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To maximize the potential for prevention and recovery, it is important to make a commitment to daily stretching and cardiovascular exercise and to perform strengthening exercises 3-4 times per week depending upon your schedule and your symptoms Begin with postural and core strengthening, especially If you are painful or if the injury is acute. Progress into strengthening for the hand, wrist and elbow as symptoms and pain tolerance allows. Exercise sessions do not need to be long. Taking 2-3 minutes for stretching every hour while working will improve your comfort. Studies show that these mini rest-breaks actually increase your productivity by the end of the day!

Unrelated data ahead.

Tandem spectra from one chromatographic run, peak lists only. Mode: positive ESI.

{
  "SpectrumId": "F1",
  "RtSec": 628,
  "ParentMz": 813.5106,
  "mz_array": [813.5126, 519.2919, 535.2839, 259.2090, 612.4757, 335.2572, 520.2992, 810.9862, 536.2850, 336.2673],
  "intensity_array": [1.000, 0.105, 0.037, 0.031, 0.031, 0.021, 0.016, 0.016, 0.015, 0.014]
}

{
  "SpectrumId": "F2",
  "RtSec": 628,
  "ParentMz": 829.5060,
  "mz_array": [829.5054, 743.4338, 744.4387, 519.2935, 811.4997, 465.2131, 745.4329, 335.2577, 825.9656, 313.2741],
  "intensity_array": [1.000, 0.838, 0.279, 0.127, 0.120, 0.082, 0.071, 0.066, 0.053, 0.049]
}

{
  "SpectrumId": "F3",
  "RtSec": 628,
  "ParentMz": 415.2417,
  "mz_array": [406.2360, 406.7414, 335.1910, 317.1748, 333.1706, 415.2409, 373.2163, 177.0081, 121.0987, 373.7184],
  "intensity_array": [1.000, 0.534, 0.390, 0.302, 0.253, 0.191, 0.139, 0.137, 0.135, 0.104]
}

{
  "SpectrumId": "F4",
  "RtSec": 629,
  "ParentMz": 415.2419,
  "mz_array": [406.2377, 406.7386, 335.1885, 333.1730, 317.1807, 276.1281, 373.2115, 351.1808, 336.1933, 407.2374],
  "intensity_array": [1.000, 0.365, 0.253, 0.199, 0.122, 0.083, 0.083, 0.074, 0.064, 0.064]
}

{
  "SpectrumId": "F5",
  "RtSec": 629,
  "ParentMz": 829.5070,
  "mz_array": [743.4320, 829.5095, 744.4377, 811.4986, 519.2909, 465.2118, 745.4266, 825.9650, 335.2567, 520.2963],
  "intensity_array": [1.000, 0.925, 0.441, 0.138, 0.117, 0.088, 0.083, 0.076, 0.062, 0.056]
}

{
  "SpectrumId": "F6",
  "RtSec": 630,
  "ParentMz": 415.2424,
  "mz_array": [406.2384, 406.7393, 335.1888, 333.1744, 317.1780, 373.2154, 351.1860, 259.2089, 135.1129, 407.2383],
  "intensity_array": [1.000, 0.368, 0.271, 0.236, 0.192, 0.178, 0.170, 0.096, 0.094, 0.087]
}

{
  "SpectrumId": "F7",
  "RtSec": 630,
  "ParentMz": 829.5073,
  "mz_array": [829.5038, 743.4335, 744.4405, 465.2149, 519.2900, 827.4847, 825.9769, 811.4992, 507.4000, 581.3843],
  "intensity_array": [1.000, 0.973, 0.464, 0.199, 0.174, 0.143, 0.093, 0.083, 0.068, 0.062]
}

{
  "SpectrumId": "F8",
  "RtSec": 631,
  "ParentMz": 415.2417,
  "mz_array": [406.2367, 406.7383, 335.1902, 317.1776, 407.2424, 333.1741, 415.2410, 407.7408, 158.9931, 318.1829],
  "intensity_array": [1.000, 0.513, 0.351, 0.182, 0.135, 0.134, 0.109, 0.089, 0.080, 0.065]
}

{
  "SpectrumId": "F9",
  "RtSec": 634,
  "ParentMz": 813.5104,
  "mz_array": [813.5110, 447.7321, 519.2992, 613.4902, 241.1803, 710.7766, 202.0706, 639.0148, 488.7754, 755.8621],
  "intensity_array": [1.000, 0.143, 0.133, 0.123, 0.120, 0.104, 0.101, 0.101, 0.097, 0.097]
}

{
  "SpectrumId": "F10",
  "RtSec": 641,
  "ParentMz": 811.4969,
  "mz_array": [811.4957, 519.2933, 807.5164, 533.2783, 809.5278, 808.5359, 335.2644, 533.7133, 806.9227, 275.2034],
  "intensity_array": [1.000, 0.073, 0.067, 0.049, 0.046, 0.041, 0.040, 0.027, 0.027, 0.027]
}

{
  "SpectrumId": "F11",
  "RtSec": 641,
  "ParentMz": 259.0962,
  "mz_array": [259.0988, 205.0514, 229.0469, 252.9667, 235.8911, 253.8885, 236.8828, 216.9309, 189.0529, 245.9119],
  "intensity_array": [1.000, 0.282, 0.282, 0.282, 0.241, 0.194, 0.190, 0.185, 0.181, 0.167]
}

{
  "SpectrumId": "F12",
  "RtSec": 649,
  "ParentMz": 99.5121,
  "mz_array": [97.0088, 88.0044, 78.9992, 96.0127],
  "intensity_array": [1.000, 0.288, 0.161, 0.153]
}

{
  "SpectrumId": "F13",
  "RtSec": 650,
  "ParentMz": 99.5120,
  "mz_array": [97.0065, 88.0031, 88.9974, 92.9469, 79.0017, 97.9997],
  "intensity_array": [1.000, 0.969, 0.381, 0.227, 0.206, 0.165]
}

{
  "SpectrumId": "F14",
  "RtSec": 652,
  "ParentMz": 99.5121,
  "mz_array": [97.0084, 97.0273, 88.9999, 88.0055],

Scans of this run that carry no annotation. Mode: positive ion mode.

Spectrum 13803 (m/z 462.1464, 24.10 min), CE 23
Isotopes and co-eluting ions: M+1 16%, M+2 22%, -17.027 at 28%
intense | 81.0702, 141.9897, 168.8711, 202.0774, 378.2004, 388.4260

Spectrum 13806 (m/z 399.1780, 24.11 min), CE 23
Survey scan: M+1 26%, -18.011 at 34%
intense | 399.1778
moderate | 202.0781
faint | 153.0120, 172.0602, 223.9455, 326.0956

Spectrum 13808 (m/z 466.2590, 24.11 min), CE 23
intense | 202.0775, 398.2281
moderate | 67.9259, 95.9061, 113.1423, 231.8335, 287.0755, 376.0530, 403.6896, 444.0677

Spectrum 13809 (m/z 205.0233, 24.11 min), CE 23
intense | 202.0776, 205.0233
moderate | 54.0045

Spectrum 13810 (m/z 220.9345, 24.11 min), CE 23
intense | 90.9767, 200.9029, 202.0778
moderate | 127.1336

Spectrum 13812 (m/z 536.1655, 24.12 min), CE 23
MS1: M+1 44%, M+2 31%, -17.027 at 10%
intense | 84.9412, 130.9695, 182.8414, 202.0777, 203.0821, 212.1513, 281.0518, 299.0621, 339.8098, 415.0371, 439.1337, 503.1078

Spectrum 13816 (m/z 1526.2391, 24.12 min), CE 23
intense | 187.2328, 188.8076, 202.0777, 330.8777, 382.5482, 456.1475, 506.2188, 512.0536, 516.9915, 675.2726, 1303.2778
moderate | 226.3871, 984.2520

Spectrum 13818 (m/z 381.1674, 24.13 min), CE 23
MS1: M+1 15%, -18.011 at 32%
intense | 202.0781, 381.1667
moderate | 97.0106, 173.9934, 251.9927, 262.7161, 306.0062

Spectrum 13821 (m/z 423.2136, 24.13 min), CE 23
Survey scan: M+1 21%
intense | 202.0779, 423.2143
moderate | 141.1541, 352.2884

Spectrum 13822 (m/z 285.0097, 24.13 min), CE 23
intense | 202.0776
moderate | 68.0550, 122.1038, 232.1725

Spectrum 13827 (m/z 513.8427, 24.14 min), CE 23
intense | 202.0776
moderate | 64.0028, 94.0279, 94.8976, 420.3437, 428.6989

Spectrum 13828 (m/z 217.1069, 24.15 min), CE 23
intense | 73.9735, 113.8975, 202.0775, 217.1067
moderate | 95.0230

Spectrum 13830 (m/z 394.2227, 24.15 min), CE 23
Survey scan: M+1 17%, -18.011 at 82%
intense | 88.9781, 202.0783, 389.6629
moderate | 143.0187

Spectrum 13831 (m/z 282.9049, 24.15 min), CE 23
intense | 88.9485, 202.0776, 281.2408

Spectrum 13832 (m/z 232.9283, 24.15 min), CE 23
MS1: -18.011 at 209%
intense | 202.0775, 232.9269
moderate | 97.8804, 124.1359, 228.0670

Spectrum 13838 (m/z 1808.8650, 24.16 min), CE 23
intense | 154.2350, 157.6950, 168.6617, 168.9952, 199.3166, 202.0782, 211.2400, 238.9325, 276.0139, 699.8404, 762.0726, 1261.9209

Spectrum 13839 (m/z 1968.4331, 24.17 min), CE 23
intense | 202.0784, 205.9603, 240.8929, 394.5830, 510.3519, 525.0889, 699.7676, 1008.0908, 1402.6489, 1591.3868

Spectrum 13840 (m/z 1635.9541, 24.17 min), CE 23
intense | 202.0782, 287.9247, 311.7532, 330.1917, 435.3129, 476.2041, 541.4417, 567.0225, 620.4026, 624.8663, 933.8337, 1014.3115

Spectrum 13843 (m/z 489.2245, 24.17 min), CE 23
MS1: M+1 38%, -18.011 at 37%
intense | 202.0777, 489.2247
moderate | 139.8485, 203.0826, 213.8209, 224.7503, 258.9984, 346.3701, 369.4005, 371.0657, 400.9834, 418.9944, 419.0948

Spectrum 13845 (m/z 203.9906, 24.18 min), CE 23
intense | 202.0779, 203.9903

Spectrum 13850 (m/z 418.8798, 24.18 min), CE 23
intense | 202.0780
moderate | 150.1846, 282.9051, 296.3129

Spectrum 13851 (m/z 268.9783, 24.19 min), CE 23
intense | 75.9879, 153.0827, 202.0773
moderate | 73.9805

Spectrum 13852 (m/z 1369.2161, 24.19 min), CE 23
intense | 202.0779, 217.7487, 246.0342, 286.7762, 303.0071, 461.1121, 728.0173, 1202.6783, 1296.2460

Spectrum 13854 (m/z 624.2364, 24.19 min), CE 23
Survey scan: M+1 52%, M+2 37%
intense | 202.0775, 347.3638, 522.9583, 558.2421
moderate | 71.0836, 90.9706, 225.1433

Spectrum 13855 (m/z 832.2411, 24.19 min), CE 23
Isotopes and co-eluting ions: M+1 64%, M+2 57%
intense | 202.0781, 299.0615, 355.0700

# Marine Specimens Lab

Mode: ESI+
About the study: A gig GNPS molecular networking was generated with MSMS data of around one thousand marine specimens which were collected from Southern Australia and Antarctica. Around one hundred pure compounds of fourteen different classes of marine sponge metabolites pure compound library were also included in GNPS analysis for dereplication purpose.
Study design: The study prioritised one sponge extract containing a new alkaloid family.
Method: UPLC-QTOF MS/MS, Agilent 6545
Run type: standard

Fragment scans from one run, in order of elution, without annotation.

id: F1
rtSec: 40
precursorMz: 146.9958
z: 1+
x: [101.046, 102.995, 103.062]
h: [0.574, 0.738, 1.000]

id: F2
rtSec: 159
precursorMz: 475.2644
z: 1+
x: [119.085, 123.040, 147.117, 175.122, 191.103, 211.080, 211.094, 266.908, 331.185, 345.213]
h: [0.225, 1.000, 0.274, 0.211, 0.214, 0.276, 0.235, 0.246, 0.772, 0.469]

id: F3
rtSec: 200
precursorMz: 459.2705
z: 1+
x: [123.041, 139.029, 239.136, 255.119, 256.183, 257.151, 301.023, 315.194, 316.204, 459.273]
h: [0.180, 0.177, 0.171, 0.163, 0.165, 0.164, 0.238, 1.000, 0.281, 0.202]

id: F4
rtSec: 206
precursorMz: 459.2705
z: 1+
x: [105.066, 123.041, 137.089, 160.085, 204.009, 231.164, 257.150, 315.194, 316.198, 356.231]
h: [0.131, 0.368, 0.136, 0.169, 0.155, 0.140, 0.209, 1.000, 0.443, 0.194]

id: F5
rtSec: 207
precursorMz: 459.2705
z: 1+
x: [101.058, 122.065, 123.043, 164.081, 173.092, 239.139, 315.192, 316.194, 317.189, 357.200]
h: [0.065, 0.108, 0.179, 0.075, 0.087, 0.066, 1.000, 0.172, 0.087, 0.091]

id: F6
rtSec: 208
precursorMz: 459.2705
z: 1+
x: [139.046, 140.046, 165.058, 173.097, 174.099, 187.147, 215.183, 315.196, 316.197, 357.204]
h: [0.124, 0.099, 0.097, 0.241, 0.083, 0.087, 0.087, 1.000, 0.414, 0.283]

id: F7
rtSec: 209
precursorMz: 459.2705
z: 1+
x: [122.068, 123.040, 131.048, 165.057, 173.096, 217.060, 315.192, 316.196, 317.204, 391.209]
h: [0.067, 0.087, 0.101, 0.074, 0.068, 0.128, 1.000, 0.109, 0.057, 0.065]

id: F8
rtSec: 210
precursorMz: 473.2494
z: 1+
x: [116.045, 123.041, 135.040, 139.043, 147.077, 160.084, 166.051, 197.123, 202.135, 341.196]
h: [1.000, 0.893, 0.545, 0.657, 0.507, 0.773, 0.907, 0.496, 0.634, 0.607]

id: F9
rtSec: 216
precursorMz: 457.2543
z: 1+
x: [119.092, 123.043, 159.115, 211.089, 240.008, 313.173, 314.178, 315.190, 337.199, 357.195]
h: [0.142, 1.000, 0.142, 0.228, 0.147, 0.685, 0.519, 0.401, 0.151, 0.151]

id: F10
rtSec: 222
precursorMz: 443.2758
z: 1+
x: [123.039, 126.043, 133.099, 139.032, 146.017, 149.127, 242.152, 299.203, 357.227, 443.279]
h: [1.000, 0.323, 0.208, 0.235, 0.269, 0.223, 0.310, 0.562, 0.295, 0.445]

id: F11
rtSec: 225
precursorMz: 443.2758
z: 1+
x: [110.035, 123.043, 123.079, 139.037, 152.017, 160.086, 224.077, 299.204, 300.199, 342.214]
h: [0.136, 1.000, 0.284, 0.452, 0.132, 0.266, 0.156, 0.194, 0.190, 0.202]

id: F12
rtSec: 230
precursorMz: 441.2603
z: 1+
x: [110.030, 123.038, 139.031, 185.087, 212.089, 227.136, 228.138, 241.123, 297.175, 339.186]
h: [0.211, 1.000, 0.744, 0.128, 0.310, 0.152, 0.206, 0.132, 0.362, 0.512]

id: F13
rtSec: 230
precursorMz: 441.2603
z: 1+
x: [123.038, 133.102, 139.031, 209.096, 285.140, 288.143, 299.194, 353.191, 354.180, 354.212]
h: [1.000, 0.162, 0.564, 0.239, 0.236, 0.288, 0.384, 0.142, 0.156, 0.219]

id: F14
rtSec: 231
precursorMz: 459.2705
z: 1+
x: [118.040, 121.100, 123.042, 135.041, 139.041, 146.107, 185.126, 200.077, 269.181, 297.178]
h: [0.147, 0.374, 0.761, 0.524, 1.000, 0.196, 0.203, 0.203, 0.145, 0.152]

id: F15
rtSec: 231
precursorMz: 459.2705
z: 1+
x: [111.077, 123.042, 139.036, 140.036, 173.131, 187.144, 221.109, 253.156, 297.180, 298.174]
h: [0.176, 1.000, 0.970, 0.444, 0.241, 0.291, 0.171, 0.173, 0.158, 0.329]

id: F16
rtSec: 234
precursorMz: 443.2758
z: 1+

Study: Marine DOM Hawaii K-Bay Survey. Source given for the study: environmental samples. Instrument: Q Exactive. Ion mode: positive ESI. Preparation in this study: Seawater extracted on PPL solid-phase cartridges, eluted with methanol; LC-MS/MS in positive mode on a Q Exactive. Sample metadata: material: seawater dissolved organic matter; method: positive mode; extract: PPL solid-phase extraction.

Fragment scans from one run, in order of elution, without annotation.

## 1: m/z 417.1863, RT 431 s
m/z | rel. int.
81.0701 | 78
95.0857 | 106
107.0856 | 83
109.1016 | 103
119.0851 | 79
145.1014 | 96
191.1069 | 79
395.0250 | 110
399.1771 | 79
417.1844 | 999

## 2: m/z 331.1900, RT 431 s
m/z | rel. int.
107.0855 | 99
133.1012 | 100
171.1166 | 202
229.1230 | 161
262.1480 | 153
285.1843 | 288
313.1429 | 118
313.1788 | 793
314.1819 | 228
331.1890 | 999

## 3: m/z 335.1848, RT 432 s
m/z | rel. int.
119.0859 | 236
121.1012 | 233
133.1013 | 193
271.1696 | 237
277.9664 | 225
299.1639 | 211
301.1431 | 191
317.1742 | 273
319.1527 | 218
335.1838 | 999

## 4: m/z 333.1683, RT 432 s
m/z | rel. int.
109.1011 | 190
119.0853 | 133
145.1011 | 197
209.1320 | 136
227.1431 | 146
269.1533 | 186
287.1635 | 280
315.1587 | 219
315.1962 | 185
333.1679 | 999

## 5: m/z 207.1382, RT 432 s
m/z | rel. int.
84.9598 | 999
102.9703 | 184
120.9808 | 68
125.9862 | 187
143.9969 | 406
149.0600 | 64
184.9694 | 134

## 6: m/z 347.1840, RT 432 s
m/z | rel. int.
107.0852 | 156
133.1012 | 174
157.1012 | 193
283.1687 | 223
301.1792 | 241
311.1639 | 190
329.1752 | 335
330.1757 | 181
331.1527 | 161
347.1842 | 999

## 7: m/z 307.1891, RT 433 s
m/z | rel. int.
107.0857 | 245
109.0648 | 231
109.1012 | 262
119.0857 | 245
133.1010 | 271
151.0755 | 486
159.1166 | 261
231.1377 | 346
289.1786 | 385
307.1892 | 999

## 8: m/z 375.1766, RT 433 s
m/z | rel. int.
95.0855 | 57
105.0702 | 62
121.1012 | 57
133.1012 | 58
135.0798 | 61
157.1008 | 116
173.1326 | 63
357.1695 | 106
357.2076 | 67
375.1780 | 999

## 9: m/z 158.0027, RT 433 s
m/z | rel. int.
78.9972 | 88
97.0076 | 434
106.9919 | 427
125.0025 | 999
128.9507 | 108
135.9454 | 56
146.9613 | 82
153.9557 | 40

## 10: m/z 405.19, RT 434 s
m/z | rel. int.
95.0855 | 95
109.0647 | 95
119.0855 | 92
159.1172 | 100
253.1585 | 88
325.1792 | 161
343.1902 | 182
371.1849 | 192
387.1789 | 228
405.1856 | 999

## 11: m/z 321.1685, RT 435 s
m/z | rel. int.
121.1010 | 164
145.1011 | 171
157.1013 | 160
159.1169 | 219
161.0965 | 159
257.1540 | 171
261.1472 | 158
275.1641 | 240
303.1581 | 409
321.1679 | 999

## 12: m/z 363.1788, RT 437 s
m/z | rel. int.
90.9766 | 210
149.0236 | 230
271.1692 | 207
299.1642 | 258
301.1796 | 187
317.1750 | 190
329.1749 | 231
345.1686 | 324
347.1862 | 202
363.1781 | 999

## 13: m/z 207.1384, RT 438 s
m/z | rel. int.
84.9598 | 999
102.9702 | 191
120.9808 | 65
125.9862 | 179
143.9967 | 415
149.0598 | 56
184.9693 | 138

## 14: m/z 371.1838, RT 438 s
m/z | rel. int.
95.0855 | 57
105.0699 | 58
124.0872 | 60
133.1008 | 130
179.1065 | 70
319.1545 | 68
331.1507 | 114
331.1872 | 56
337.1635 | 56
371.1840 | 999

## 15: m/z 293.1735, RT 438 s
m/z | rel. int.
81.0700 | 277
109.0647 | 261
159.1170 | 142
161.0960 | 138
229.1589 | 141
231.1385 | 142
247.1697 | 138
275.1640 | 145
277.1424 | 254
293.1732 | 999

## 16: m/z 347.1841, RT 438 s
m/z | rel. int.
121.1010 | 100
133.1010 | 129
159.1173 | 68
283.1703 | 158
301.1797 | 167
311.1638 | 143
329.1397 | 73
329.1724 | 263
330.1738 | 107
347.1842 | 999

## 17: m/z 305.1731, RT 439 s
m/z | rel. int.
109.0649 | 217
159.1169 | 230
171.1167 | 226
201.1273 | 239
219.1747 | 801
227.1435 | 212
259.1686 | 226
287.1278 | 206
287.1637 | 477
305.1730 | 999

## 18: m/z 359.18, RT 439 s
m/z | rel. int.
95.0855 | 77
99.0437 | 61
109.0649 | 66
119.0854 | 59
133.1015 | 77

Stretching tight muscles daily o increases flexibility o reduces muscle tension o allows muscles to work more effectively o promotes faster recovery of daily wear-and-tear o helps remove waste products from strained muscles Strengthening weak muscles 3-4 times a week o increases muscle tone o restores balance to muscle groups o improves muscular endurance Cardiovascular activity - performing 15-20 minutes daily o increases circulation o improves oxygen and nutrient flow
Tendon Gliding Exercises
Nine tendons pass through the carpal tunnel. Four of the nine tendons bend the tips of the fingers; another four of the nine tendons bend the middle joints of the finger, and the ninth tendon bends the thumb tip. The purpose of these exercises is to glide the tendons gently through the carpal tunnel to minimize microscopic adhesions, reduce congestion, and improve lubrication in the tendons. These are not strength exercises. Perform the exercises gently or they may cause a pain flare up.